You hit the nail on the head for me there, except I never had any "difficult" periods in my life where I was listening to his music, the music itself still brings me back to high-school and early college.  The most significant "difficulties" or "points/milestones" which occurred in my life happened after I had significantly reduced the amount of time I spent listening to his music, so I can't relate there.  I was more into Alexisonfire and City and Colour during my hard times.

 

You're making a very good observation/statement here though.  It totally resonates with me.

Edited by Sly Botts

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I like to think of Matt's music in terms of phases: his voice and style with the Band from LOTGA to Beautiful Midnight (with BM being the peak of that period) was explosive, bombastic, and aggressive. The lyrical content seemed to be informed more by literary references to Vonnegut and films from his youth. A logical extension from this were his online writings, and the book. This raw, almost angry style helped me through some rough times. The content seemed to underline my own issues and make me feel like I was not alone. The occasional ballads had high notes that resonated with the best of the best in rock and roll singing.

Audio of Being was a distinct departure. Most of that album feels a lot grander, a lot wider in scope as compared to albums before it. There were still the literary and philosophical references that resonated with me, but on an epic scale. Tunes like The Rat Who Would Be King and Truffle Pigs have vocal moments that are almost operatic in nature - vocal swells that made me feel feelings I didn't even know I had. Heartbreaking and beautiful, and angry all at the same time.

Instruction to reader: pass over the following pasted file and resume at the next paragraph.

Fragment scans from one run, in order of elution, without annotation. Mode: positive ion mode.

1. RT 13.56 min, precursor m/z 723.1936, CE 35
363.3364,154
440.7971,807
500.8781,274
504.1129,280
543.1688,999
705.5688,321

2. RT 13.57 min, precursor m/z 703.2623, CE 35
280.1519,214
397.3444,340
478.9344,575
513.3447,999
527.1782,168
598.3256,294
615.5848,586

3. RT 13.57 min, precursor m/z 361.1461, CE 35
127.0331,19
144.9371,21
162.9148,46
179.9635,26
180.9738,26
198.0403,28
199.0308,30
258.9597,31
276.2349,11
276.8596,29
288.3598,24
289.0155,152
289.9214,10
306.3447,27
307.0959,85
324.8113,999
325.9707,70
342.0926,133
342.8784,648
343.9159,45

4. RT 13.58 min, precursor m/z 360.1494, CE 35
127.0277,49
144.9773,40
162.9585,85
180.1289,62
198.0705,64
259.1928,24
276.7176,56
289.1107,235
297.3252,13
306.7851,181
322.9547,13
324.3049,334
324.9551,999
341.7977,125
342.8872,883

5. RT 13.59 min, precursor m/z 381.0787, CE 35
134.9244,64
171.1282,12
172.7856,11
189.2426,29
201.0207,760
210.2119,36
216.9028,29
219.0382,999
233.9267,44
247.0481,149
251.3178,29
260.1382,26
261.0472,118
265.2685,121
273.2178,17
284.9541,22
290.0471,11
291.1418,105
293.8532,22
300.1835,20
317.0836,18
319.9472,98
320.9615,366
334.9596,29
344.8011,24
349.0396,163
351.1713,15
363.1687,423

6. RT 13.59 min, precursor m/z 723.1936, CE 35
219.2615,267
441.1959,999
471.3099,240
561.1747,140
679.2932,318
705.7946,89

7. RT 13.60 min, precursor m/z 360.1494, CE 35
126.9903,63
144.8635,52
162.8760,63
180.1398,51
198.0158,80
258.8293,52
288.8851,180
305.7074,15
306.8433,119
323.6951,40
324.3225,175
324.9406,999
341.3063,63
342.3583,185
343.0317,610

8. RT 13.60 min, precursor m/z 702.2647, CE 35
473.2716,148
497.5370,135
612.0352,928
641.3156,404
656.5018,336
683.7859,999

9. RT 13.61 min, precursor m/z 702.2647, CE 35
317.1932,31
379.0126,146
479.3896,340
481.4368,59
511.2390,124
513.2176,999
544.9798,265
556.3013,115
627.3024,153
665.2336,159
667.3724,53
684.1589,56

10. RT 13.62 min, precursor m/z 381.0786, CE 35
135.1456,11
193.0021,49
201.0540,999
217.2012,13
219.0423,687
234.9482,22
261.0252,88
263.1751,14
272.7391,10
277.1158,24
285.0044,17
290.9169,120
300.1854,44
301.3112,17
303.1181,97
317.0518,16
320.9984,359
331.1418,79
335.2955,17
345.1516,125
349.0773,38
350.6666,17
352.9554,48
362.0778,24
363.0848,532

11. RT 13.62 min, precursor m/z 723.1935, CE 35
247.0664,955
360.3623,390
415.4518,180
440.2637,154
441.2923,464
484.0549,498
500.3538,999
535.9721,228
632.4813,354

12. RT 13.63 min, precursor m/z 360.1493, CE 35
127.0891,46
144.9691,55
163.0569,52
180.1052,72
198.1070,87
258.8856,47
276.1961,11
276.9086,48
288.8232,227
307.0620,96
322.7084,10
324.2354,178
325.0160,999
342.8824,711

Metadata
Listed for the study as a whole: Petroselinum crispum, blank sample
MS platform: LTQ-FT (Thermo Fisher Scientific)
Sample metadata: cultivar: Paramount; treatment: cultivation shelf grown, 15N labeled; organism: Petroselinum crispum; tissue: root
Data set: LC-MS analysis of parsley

Avalanche continued with this operatic, epic undertone and replaced literary, philosophical and personal with political. His way of phrasing certain lines of lyric has always been prescient and timely. The words cut to a certain degree of truth in music that was really refreshing to hear at that time.

WLRRR seemed to be a reaction to criticisms that his music had become too self-indulgent or over-produced. It's got moments I come back to, but I view it largely as an excuse to tour. There's some great tunes on that record, with Blue Skies being the highlight. Even though I always have Matt's entire discog on my phone, WLRRR is the album I listen to least. The Tour for White Light was bad ass, though.